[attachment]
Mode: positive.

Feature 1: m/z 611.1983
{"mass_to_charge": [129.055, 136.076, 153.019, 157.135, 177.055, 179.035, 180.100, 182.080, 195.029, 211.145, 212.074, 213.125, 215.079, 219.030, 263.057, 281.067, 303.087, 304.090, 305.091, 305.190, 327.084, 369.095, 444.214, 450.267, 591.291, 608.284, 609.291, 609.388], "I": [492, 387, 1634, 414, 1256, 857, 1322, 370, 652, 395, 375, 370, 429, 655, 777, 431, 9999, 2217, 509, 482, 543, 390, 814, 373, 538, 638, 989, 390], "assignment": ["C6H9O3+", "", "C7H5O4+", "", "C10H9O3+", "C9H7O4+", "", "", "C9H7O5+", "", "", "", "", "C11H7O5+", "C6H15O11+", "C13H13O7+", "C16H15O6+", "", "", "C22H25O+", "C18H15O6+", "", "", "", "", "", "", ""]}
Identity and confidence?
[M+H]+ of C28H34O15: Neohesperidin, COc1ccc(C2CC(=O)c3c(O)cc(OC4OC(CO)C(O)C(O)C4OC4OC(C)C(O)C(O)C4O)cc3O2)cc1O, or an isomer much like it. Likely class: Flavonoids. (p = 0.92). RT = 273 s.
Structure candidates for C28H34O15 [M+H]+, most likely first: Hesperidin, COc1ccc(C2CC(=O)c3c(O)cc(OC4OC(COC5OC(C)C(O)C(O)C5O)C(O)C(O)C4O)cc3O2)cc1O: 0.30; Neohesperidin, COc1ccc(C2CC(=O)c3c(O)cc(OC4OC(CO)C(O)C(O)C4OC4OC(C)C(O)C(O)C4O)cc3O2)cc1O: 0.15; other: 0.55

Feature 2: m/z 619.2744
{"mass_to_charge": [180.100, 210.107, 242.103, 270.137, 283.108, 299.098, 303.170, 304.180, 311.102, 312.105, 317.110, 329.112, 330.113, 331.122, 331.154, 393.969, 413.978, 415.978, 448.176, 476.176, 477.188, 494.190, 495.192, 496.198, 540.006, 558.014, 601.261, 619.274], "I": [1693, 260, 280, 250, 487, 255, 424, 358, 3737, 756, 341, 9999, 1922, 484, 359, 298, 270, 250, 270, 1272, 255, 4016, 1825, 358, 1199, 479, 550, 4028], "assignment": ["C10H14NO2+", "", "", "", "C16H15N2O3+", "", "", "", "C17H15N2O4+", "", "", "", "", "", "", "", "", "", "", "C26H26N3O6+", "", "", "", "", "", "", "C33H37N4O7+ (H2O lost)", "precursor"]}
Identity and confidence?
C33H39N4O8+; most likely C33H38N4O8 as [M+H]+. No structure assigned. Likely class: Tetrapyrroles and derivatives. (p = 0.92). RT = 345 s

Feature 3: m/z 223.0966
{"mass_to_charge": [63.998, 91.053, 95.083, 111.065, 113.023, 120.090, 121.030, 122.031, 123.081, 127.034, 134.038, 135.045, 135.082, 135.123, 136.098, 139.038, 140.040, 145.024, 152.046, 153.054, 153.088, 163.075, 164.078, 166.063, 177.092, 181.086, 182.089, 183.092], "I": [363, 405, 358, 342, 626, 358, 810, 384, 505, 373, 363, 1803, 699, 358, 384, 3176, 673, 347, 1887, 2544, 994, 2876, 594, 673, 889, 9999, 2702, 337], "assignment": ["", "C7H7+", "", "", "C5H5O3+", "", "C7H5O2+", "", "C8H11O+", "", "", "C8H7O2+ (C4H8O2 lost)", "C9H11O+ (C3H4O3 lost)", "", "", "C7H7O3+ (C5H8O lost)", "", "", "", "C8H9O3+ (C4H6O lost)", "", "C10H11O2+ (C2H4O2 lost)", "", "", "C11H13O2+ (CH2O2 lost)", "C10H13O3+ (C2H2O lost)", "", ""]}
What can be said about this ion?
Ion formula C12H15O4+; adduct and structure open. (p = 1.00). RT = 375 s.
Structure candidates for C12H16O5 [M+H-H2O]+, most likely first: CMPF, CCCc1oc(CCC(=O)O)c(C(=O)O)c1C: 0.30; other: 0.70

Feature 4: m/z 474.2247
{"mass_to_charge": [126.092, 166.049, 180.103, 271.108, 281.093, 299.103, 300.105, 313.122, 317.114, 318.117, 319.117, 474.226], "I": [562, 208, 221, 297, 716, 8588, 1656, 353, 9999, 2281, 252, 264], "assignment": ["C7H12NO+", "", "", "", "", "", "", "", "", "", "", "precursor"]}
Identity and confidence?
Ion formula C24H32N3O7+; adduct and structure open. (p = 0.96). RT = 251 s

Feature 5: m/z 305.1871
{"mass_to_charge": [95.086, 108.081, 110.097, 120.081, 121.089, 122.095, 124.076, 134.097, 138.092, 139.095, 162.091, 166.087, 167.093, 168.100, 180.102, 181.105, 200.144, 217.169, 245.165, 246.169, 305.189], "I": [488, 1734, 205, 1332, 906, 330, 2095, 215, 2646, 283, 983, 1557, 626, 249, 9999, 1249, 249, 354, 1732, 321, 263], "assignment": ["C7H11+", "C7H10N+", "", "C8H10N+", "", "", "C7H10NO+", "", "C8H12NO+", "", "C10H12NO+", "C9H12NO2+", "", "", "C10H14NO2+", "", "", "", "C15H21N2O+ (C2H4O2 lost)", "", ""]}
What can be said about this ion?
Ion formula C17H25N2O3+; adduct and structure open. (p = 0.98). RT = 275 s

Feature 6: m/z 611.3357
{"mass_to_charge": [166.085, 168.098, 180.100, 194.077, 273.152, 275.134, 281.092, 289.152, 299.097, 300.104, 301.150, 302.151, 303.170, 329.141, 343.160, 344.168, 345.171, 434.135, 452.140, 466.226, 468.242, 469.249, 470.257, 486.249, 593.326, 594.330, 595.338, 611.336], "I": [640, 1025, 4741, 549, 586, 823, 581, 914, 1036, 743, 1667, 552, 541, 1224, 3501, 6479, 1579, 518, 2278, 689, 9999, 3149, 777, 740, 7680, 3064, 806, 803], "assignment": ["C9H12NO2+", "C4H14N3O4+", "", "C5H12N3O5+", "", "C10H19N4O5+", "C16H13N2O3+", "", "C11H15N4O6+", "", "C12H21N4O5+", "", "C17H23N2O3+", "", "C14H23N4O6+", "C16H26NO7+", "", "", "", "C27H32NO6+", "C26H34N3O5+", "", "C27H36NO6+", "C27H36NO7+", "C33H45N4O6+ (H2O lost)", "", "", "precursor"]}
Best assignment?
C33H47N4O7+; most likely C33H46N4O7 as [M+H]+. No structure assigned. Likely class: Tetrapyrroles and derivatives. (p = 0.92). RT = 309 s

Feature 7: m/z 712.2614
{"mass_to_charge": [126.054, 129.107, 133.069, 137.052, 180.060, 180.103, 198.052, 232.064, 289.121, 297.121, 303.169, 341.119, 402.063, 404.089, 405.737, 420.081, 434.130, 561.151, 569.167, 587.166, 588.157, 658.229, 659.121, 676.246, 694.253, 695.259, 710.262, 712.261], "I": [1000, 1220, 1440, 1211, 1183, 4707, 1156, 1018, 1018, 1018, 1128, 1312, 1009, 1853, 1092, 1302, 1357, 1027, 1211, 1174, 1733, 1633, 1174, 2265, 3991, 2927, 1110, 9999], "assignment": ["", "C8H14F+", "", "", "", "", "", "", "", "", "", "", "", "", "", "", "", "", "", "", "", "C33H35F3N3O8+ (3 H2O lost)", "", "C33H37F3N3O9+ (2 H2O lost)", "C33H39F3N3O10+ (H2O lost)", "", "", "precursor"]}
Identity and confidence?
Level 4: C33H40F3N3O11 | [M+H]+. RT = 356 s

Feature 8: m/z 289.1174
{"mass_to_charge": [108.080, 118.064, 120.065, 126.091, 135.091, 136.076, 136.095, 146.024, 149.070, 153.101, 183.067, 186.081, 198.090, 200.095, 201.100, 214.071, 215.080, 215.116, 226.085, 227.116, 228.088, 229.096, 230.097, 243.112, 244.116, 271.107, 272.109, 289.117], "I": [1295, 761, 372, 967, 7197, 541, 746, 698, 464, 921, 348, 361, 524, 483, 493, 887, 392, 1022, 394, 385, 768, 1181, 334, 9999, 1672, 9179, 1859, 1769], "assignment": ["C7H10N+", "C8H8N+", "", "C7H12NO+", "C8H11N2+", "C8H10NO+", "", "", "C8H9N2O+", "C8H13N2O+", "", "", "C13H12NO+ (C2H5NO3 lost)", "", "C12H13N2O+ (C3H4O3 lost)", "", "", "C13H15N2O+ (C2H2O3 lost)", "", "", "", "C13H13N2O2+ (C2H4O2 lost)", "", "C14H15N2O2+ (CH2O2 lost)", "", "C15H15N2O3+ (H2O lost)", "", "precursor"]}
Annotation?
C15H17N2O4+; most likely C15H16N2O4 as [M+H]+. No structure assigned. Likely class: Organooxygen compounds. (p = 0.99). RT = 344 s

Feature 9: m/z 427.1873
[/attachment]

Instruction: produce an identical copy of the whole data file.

Mode: positive.

Feature 1: m/z 611.1983
{"mass_to_charge": [129.055, 136.076, 153.019, 157.135, 177.055, 179.035, 180.100, 182.080, 195.029, 211.145, 212.074, 213.125, 215.079, 219.030, 263.057, 281.067, 303.087, 304.090, 305.091, 305.190, 327.084, 369.095, 444.214, 450.267, 591.291, 608.284, 609.291, 609.388], "I": [492, 387, 1634, 414, 1256, 857, 1322, 370, 652, 395, 375, 370, 429, 655, 777, 431, 9999, 2217, 509, 482, 543, 390, 814, 373, 538, 638, 989, 390], "assignment": ["C6H9O3+", "", "C7H5O4+", "", "C10H9O3+", "C9H7O4+", "", "", "C9H7O5+", "", "", "", "", "C11H7O5+", "C6H15O11+", "C13H13O7+", "C16H15O6+", "", "", "C22H25O+", "C18H15O6+", "", "", "", "", "", "", ""]}
Identity and confidence?
[M+H]+ of C28H34O15: Neohesperidin, COc1ccc(C2CC(=O)c3c(O)cc(OC4OC(CO)C(O)C(O)C4OC4OC(C)C(O)C(O)C4O)cc3O2)cc1O, or an isomer much like it. Likely class: Flavonoids. (p = 0.92). RT = 273 s.
Structure candidates for C28H34O15 [M+H]+, most likely first: Hesperidin, COc1ccc(C2CC(=O)c3c(O)cc(OC4OC(COC5OC(C)C(O)C(O)C5O)C(O)C(O)C4O)cc3O2)cc1O: 0.30; Neohesperidin, COc1ccc(C2CC(=O)c3c(O)cc(OC4OC(CO)C(O)C(O)C4OC4OC(C)C(O)C(O)C4O)cc3O2)cc1O: 0.15; other: 0.55

Feature 2: m/z 619.2744
{"mass_to_charge": [180.100, 210.107, 242.103, 270.137, 283.108, 299.098, 303.170, 304.180, 311.102, 312.105, 317.110, 329.112, 330.113, 331.122, 331.154, 393.969, 413.978, 415.978, 448.176, 476.176, 477.188, 494.190, 495.192, 496.198, 540.006, 558.014, 601.261, 619.274], "I": [1693, 260, 280, 250, 487, 255, 424, 358, 3737, 756, 341, 9999, 1922, 484, 359, 298, 270, 250, 270, 1272, 255, 4016, 1825, 358, 1199, 479, 550, 4028], "assignment": ["C10H14NO2+", "", "", "", "C16H15N2O3+", "", "", "", "C17H15N2O4+", "", "", "", "", "", "", "", "", "", "", "C26H26N3O6+", "", "", "", "", "", "", "C33H37N4O7+ (H2O lost)", "precursor"]}
Identity and confidence?
C33H39N4O8+; most likely C33H38N4O8 as [M+H]+. No structure assigned. Likely class: Tetrapyrroles and derivatives. (p = 0.92). RT = 345 s

Feature 3: m/z 223.0966
{"mass_to_charge": [63.998, 91.053, 95.083, 111.065, 113.023, 120.090, 121.030, 122.031, 123.081, 127.034, 134.038, 135.045, 135.082, 135.123, 136.098, 139.038, 140.040, 145.024, 152.046, 153.054, 153.088, 163.075, 164.078, 166.063, 177.092, 181.086, 182.089, 183.092], "I": [363, 405, 358, 342, 626, 358, 810, 384, 505, 373, 363, 1803, 699, 358, 384, 3176, 673, 347, 1887, 2544, 994, 2876, 594, 673, 889, 9999, 2702, 337], "assignment": ["", "C7H7+", "", "", "C5H5O3+", "", "C7H5O2+", "", "C8H11O+", "", "", "C8H7O2+ (C4H8O2 lost)", "C9H11O+ (C3H4O3 lost)", "", "", "C7H7O3+ (C5H8O lost)", "", "", "", "C8H9O3+ (C4H6O lost)", "", "C10H11O2+ (C2H4O2 lost)", "", "", "C11H13O2+ (CH2O2 lost)", "C10H13O3+ (C2H2O lost)", "", ""]}
What can be said about this ion?
Ion formula C12H15O4+; adduct and structure open. (p = 1.00). RT = 375 s.
Structure candidates for C12H16O5 [M+H-H2O]+, most likely first: CMPF, CCCc1oc(CCC(=O)O)c(C(=O)O)c1C: 0.30; other: 0.70

Feature 4: m/z 474.2247
{"mass_to_charge": [126.092, 166.049, 180.103, 271.108, 281.093, 299.103, 300.105, 313.122, 317.114, 318.117, 319.117, 474.226], "I": [562, 208, 221, 297, 716, 8588, 1656, 353, 9999, 2281, 252, 264], "assignment": ["C7H12NO+", "", "", "", "", "", "", "", "", "", "", "precursor"]}
Identity and confidence?
Ion formula C24H32N3O7+; adduct and structure open. (p = 0.96). RT = 251 s

Feature 5: m/z 305.1871
{"mass_to_charge": [95.086, 108.081, 110.097, 120.081, 121.089, 122.095, 124.076, 134.097, 138.092, 139.095, 162.091, 166.087, 167.093, 168.100, 180.102, 181.105, 200.144, 217.169, 245.165, 246.169, 305.189], "I": [488, 1734, 205, 1332, 906, 330, 2095, 215, 2646, 283, 983, 1557, 626, 249, 9999, 1249, 249, 354, 1732, 321, 263], "assignment": ["C7H11+", "C7H10N+", "", "C8H10N+", "", "", "C7H10NO+", "", "C8H12NO+", "", "C10H12NO+", "C9H12NO2+", "", "", "C10H14NO2+", "", "", "", "C15H21N2O+ (C2H4O2 lost)", "", ""]}
What can be said about this ion?
Ion formula C17H25N2O3+; adduct and structure open. (p = 0.98). RT = 275 s

Feature 6: m/z 611.3357
{"mass_to_charge": [166.085, 168.098, 180.100, 194.077, 273.152, 275.134, 281.092, 289.152, 299.097, 300.104, 301.150, 302.151, 303.170, 329.141, 343.160, 344.168, 345.171, 434.135, 452.140, 466.226, 468.242, 469.249, 470.257, 486.249, 593.326, 594.330, 595.338, 611.336], "I": [640, 1025, 4741, 549, 586, 823, 581, 914, 1036, 743, 1667, 552, 541, 1224, 3501, 6479, 1579, 518, 2278, 689, 9999, 3149, 777, 740, 7680, 3064, 806, 803], "assignment": ["C9H12NO2+", "C4H14N3O4+", "", "C5H12N3O5+", "", "C10H19N4O5+", "C16H13N2O3+", "", "C11H15N4O6+", "", "C12H21N4O5+", "", "C17H23N2O3+", "", "C14H23N4O6+", "C16H26NO7+", "", "", "", "C27H32NO6+", "C26H34N3O5+", "", "C27H36NO6+", "C27H36NO7+", "C33H45N4O6+ (H2O lost)", "", "", "precursor"]}
Best assignment?
C33H47N4O7+; most likely C33H46N4O7 as [M+H]+. No structure assigned. Likely class: Tetrapyrroles and derivatives. (p = 0.92). RT = 309 s

Feature 7: m/z 712.2614
{"mass_to_charge": [126.054, 129.107, 133.069, 137.052, 180.060, 180.103, 198.052, 232.064, 289.121, 297.121, 303.169, 341.119, 402.063, 404.089, 405.737, 420.081, 434.130, 561.151, 569.167, 587.166, 588.157, 658.229, 659.121, 676.246, 694.253, 695.259, 710.262, 712.261], "I": [1000, 1220, 1440, 1211, 1183, 4707, 1156, 1018, 1018, 1018, 1128, 1312, 1009, 1853, 1092, 1302, 1357, 1027, 1211, 1174, 1733, 1633, 1174, 2265, 3991, 2927, 1110, 9999], "assignment": ["", "C8H14F+", "", "", "", "", "", "", "", "", "", "", "", "", "", "", "", "", "", "", "", "C33H35F3N3O8+ (3 H2O lost)", "", "C33H37F3N3O9+ (2 H2O lost)", "C33H39F3N3O10+ (H2O lost)", "", "", "precursor"]}
Identity and confidence?
Level 4: C33H40F3N3O11 | [M+H]+. RT = 356 s

Feature 8: m/z 289.1174
{"mass_to_charge": [108.080, 118.064, 120.065, 126.091, 135.091, 136.076, 136.095, 146.024, 149.070, 153.101, 183.067, 186.081, 198.090, 200.095, 201.100, 214.071, 215.080, 215.116, 226.085, 227.116, 228.088, 229.096, 230.097, 243.112, 244.116, 271.107, 272.109, 289.117], "I": [1295, 761, 372, 967, 7197, 541, 746, 698, 464, 921, 348, 361, 524, 483, 493, 887, 392, 1022, 394, 385, 768, 1181, 334, 9999, 1672, 9179, 1859, 1769], "assignment": ["C7H10N+", "C8H8N+", "", "C7H12NO+", "C8H11N2+", "C8H10NO+", "", "", "C8H9N2O+", "C8H13N2O+", "", "", "C13H12NO+ (C2H5NO3 lost)", "", "C12H13N2O+ (C3H4O3 lost)", "", "", "C13H15N2O+ (C2H2O3 lost)", "", "", "", "C13H13N2O2+ (C2H4O2 lost)", "", "C14H15N2O2+ (CH2O2 lost)", "", "C15H15N2O3+ (H2O lost)", "", "precursor"]}
Annotation?
C15H17N2O4+; most likely C15H16N2O4 as [M+H]+. No structure assigned. Likely class: Organooxygen compounds. (p = 0.99). RT = 344 s

Feature 9: m/z 427.1873